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Wednesday, Dec 5, 2007

For such a well-respected Adventure/RPG game, the onset of a new entry in the excellent Ace Attorney series brings with it surprisingly little fanfare. This latest take on the characters brings with it a darker storyline and an end to Phoenix’s domination as the title character. Yelling “OBJECTION!” into your DS microphone at opportune times never really gets old, and the narrative threads presented in this edition of the series are perhaps the most well-constructed of any of the Phoenix Wright games. The graphics, as far as the DS is concerened, are top notch, and the puzzles will have you playing well into the night. Trials and Tribulations is not a role-playing game in the traditional sense, though it does force you to become immersed in your characters and solve puzzles based on personalities, dispositions, and, of course, the copious evidence. All in all, it’s simply a fantastic way to spend 20 hours.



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Wednesday, Dec 5, 2007

Conservatively, hundreds of books have been written about the Beatles. In addition to the plethora of autobiographies and biographies, these include children’s books, at least two separate volumes on the late ‘60s “Paul is Dead” hoax, and titles like Earn Extra Money In Your Spare Time Selling Beatles Memorabilia Online. Yet, if necessary, the truly universally essential titles could be grouped into a Nick Hornby-type Top Five, and the late Ian MacDonald’s Revolution in the Head: The Beatles’ Records and the Sixties, originally published in 1994, would be among them. Why? In short, it’s MacDonald’s ingenious tact of cataloging each of the 188 songs the Fab Four ever released, along with a handful they didn’t, in order of the original date of recording, and writing an individual analysis of each. This setup plays on what Beatles observers love or loathe most about the band—the music, stupid!—and uses it as a springboard for analyzing everything else about the band, including influences on and of, personalities, cultural contexts, relationships, and philosophical musings, rather than vice versa.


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Wednesday, Dec 5, 2007

It’s an unqualified disaster and a ridiculous combination of bombastic period piece, director Tinto Brass bravado, and producer Bob Guccione’s unmatched hubris. Inserting XXX pornography into an otherwise ordinary extravaganza was just the Penthouse publisher’s first mistake. Pissing off screenwriter Gore Vidal and overstating the audience’s desire for smut come a close second. So why would anyone want to revisit this biographical botch job? Well, Image has created one of 2007’s most comprehensive DVD packages. With input from actors Malcolm McDowell and Helen Mirren, and archival looks at the production, it deconstructs a project destined to fail and the egos that caused it to happen.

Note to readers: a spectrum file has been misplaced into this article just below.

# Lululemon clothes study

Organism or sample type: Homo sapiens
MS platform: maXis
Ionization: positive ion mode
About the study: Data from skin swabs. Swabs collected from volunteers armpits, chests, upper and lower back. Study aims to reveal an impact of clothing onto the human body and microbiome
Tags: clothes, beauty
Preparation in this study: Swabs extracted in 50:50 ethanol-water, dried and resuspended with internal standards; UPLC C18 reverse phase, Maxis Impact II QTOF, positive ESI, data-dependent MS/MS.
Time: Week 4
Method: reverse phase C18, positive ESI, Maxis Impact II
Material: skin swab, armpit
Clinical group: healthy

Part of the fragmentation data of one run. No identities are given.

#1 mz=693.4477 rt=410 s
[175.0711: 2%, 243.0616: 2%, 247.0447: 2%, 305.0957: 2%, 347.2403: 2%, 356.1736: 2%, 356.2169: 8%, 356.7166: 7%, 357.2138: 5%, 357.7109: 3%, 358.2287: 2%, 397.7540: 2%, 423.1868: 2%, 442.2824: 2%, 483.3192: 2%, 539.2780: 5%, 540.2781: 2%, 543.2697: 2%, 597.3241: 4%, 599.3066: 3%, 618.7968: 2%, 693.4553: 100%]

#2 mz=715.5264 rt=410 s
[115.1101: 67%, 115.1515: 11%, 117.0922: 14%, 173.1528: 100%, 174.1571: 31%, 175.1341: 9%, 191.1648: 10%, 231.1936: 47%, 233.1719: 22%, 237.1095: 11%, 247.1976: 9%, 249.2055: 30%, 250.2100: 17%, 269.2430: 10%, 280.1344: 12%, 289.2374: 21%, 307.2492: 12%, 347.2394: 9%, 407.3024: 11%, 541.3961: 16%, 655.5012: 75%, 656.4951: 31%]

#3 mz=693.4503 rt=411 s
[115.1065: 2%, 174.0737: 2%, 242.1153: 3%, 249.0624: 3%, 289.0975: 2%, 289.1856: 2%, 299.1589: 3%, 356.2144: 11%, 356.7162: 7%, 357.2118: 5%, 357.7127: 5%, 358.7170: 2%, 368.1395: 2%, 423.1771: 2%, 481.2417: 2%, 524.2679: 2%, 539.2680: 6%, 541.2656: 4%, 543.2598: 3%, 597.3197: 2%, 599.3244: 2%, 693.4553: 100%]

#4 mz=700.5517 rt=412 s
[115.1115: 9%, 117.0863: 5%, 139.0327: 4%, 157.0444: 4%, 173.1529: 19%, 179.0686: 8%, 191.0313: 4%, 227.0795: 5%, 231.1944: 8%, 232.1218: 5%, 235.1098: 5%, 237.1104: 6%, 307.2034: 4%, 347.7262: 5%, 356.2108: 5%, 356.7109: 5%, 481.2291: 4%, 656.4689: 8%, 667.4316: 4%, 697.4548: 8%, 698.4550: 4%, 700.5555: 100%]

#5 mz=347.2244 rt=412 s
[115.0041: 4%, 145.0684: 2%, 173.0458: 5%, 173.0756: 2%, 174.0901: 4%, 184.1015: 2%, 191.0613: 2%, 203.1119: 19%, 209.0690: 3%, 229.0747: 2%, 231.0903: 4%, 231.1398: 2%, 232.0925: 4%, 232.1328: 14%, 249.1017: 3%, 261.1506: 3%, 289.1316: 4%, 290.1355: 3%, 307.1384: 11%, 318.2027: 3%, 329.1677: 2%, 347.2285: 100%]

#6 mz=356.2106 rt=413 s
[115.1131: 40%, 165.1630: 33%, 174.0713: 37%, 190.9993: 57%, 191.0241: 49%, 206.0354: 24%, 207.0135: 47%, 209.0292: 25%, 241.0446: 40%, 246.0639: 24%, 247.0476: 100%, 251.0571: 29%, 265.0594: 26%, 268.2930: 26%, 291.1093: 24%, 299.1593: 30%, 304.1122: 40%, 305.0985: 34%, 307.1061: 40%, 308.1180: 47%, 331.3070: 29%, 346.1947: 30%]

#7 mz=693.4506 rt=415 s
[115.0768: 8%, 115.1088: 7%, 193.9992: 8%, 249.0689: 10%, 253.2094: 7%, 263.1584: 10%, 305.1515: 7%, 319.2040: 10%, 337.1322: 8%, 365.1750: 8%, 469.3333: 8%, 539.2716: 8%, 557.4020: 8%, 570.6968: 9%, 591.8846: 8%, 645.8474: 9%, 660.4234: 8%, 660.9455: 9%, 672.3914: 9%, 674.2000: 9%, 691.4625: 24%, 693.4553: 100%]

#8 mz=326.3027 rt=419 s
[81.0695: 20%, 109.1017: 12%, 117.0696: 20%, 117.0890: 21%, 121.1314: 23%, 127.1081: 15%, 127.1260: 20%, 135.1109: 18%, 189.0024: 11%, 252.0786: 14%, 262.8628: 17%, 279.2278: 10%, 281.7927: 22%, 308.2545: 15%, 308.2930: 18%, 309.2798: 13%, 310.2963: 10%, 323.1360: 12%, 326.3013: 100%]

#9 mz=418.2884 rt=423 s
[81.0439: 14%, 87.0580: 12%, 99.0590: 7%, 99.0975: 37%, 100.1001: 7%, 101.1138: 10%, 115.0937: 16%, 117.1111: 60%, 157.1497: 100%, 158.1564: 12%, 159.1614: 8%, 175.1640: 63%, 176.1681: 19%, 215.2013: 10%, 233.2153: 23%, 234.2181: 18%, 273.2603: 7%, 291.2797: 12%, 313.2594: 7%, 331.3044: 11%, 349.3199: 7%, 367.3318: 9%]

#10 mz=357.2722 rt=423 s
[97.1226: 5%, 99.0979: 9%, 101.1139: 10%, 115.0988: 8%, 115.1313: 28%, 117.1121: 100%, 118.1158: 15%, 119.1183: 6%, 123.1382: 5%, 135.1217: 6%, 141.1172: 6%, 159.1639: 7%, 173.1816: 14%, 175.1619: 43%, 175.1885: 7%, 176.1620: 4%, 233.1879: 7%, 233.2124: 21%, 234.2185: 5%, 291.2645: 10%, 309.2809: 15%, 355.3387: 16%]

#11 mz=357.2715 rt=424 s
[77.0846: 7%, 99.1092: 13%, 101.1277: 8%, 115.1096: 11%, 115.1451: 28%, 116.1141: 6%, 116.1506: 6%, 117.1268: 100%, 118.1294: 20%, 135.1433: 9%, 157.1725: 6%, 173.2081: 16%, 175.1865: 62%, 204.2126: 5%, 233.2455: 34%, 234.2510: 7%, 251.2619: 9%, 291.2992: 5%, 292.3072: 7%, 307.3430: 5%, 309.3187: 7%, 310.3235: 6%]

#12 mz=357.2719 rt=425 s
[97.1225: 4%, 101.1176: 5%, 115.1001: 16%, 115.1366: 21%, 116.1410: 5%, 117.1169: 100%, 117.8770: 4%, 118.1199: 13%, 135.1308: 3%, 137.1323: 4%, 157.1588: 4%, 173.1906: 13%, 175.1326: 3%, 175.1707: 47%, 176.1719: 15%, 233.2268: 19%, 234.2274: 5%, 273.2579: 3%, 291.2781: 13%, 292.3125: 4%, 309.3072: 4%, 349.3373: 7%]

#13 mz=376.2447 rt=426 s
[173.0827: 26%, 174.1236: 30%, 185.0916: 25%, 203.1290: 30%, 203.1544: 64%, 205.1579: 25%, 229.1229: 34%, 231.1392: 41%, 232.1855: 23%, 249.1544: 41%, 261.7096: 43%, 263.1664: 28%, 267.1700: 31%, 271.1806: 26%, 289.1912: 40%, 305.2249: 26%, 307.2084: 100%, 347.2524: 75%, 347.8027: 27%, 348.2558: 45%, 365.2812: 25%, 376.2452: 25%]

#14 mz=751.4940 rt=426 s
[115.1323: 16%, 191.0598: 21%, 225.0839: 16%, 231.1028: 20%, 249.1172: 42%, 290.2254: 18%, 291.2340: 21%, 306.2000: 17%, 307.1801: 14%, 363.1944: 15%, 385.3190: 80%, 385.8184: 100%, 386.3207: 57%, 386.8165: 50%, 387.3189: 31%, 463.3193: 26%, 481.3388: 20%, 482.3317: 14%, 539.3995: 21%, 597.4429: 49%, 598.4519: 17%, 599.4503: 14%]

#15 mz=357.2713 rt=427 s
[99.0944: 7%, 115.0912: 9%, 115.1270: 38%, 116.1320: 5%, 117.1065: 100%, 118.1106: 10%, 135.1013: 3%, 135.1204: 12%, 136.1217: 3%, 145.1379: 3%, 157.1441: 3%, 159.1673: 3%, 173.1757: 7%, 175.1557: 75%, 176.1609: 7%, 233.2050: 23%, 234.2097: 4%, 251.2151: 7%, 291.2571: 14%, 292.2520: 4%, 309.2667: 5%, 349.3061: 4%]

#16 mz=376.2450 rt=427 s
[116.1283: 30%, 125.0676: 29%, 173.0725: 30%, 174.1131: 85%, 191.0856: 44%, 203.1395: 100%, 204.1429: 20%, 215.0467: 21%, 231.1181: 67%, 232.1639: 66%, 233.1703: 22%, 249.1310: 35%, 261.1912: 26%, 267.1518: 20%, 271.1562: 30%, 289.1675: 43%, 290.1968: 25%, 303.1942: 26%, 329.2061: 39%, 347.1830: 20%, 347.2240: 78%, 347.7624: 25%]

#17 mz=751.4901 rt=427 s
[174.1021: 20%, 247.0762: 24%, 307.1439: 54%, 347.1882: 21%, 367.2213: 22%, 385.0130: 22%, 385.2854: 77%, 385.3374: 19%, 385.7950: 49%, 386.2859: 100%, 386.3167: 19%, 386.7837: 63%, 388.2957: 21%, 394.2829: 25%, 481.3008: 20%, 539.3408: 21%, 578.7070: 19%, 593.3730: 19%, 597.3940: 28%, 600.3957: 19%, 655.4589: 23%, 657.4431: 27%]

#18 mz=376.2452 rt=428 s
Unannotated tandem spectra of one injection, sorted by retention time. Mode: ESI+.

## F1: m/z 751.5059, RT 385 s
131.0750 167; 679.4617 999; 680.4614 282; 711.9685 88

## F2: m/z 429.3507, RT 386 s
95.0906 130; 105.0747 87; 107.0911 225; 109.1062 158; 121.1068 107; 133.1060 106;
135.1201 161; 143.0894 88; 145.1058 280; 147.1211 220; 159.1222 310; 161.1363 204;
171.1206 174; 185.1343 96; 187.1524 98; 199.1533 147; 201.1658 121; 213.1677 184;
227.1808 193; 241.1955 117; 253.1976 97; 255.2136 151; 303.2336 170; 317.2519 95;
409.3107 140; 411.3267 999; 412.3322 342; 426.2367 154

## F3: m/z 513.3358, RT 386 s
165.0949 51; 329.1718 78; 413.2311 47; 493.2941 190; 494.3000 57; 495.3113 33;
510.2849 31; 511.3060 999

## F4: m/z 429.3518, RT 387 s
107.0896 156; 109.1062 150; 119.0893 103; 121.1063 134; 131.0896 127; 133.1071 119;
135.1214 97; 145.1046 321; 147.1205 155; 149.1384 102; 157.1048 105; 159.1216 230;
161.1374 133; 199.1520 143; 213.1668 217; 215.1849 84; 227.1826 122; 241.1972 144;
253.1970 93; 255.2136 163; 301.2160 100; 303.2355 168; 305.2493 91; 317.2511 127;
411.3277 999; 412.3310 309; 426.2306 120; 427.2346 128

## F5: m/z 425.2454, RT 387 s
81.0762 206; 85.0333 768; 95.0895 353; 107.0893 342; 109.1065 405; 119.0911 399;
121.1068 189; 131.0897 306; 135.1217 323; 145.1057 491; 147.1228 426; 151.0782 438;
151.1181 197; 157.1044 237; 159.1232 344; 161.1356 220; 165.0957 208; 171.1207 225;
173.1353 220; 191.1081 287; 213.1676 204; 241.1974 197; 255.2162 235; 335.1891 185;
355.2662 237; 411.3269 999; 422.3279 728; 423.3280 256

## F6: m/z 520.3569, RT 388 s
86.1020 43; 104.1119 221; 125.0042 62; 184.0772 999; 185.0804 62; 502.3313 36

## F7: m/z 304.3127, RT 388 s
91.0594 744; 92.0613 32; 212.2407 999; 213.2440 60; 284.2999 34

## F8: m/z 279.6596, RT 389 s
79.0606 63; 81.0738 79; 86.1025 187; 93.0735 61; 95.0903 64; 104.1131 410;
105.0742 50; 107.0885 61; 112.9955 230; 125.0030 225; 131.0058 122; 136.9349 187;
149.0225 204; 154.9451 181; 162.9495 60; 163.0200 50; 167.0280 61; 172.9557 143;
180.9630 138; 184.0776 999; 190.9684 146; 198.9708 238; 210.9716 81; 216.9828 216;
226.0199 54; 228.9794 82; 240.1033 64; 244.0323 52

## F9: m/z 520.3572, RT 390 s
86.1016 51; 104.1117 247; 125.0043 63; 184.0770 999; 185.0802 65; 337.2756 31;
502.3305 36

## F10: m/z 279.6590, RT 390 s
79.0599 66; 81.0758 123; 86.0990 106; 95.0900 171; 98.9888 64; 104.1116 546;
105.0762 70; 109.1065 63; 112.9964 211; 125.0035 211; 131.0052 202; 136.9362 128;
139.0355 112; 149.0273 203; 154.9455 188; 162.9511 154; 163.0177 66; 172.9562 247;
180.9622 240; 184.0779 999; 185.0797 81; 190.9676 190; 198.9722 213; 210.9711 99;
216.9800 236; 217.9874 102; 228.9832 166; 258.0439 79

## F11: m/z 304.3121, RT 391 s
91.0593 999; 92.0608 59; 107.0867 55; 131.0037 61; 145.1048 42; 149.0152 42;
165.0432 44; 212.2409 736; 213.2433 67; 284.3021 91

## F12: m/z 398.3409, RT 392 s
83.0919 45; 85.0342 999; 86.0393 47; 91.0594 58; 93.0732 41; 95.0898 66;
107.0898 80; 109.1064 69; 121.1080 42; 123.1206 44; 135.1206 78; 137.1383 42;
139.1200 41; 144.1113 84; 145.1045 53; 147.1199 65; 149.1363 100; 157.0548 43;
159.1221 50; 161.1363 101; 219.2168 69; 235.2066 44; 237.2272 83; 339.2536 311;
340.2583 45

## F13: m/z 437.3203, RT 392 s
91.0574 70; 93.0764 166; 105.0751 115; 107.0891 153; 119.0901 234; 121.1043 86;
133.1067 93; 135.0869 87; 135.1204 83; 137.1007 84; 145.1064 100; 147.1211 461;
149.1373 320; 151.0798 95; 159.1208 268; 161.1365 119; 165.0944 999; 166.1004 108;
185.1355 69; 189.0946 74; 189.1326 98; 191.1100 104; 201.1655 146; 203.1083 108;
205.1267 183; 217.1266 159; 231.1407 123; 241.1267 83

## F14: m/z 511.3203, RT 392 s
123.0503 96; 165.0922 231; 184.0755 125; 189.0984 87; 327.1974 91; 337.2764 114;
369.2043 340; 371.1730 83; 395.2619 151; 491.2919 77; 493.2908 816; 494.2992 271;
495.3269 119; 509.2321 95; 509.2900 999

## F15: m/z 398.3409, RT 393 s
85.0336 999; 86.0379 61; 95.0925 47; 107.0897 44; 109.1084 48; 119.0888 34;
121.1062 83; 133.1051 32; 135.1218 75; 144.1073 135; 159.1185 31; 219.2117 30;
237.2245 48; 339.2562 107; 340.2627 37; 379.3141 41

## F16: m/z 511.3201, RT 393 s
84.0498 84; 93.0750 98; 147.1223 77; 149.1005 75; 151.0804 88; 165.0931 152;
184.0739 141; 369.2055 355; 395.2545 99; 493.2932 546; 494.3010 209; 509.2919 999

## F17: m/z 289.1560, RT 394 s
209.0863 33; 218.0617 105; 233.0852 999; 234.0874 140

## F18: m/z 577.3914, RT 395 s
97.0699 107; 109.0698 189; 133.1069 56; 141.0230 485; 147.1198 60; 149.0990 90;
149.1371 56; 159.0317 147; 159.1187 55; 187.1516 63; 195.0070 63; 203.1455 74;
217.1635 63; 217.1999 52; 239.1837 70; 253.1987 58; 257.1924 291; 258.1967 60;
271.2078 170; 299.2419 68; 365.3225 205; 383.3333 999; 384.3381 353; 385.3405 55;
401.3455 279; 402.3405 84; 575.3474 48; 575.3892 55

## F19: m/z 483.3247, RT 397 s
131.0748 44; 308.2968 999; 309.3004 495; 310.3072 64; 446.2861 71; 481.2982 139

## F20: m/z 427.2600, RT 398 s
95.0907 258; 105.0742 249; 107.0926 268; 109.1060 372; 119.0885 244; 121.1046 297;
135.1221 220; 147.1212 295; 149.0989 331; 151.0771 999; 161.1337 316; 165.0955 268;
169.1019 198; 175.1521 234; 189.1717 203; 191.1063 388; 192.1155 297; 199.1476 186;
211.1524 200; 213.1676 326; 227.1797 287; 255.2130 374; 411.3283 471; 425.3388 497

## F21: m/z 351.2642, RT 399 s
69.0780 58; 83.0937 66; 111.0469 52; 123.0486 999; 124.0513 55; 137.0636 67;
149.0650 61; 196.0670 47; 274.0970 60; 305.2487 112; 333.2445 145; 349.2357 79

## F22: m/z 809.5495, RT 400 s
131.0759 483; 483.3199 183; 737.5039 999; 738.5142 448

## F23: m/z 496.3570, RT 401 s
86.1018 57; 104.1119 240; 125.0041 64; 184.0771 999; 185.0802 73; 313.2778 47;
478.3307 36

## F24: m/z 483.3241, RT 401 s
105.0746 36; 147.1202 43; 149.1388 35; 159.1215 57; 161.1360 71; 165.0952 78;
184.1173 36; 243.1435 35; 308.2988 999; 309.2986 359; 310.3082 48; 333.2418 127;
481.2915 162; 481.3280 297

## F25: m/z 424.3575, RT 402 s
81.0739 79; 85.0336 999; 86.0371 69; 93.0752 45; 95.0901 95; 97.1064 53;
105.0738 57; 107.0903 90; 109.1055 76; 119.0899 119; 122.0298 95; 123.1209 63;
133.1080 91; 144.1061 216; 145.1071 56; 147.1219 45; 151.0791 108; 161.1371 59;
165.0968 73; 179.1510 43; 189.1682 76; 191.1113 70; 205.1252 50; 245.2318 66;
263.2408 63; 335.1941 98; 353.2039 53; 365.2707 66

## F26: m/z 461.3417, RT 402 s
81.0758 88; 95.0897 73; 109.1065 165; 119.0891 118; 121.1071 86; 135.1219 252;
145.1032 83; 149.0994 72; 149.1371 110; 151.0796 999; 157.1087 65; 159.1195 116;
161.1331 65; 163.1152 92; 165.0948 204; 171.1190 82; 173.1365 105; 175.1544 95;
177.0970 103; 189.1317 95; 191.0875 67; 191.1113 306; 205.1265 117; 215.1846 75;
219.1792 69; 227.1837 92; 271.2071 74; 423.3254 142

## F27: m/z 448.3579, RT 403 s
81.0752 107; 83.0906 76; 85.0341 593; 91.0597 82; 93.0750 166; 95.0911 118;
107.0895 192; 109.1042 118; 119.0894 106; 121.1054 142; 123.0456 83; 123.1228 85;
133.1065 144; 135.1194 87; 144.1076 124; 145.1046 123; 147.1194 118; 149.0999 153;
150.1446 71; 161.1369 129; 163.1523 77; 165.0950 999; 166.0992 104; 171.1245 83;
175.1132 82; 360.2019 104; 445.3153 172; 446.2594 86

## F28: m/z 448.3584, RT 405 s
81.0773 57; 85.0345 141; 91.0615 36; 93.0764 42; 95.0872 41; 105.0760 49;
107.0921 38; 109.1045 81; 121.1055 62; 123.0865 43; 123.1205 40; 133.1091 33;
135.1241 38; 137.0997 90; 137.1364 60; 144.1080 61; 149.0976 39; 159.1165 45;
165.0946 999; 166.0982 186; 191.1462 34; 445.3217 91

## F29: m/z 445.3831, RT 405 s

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Wednesday, Dec 5, 2007

The Discovery Channel’s massively popular, frightening and enlightening shark series is 20 years old this year and the network is celebrating in grand style. A recent four-DVD set, Shark Week: 20th Anniversary Collection, offers highlights from the history of the show and it’s not just all gory attacks. Many of these episodes offer the latest research on these fascinating creatures and make a convincing case for strengthening and enforcing shark preservation efforts across the globe. A perfect present for all the nature show junkies and shark fans amongst your friends and family.


 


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Wednesday, Dec 5, 2007

The Wilbury’s catalogue has shamefully been out of print for over a decade now. That a band could boast the greatest singer (Roy Orbison) and the greatest lyricist (Bob Dylan) in rock history and find its work completely nonexistent is an inexplicable crime. Thankfully, Rhino has righted that wrong with a two-CD/one-DVD set that chronicles the band’s history and output. The real prize of the collection, however, is the film included on the DVD, titled The True History of the Traveling Wilburys. Watching it makes listening to the albums a totally new experience, as it provides background and context that cast the songs in a new light. True, some of this stuff may border on music geek trivia, but it’s fascinating nonetheless. The inspiration for “Last Night”, for example, was “Sidebury” Jim Keltner drumming on jars in a refrigerator. And, just as odd, the lyrics for “Dirty World” were, in part, lifted from an auto magazine. If you’ve ever wondered how geniuses create, this twenty-five minute documentary is an enlightening watch.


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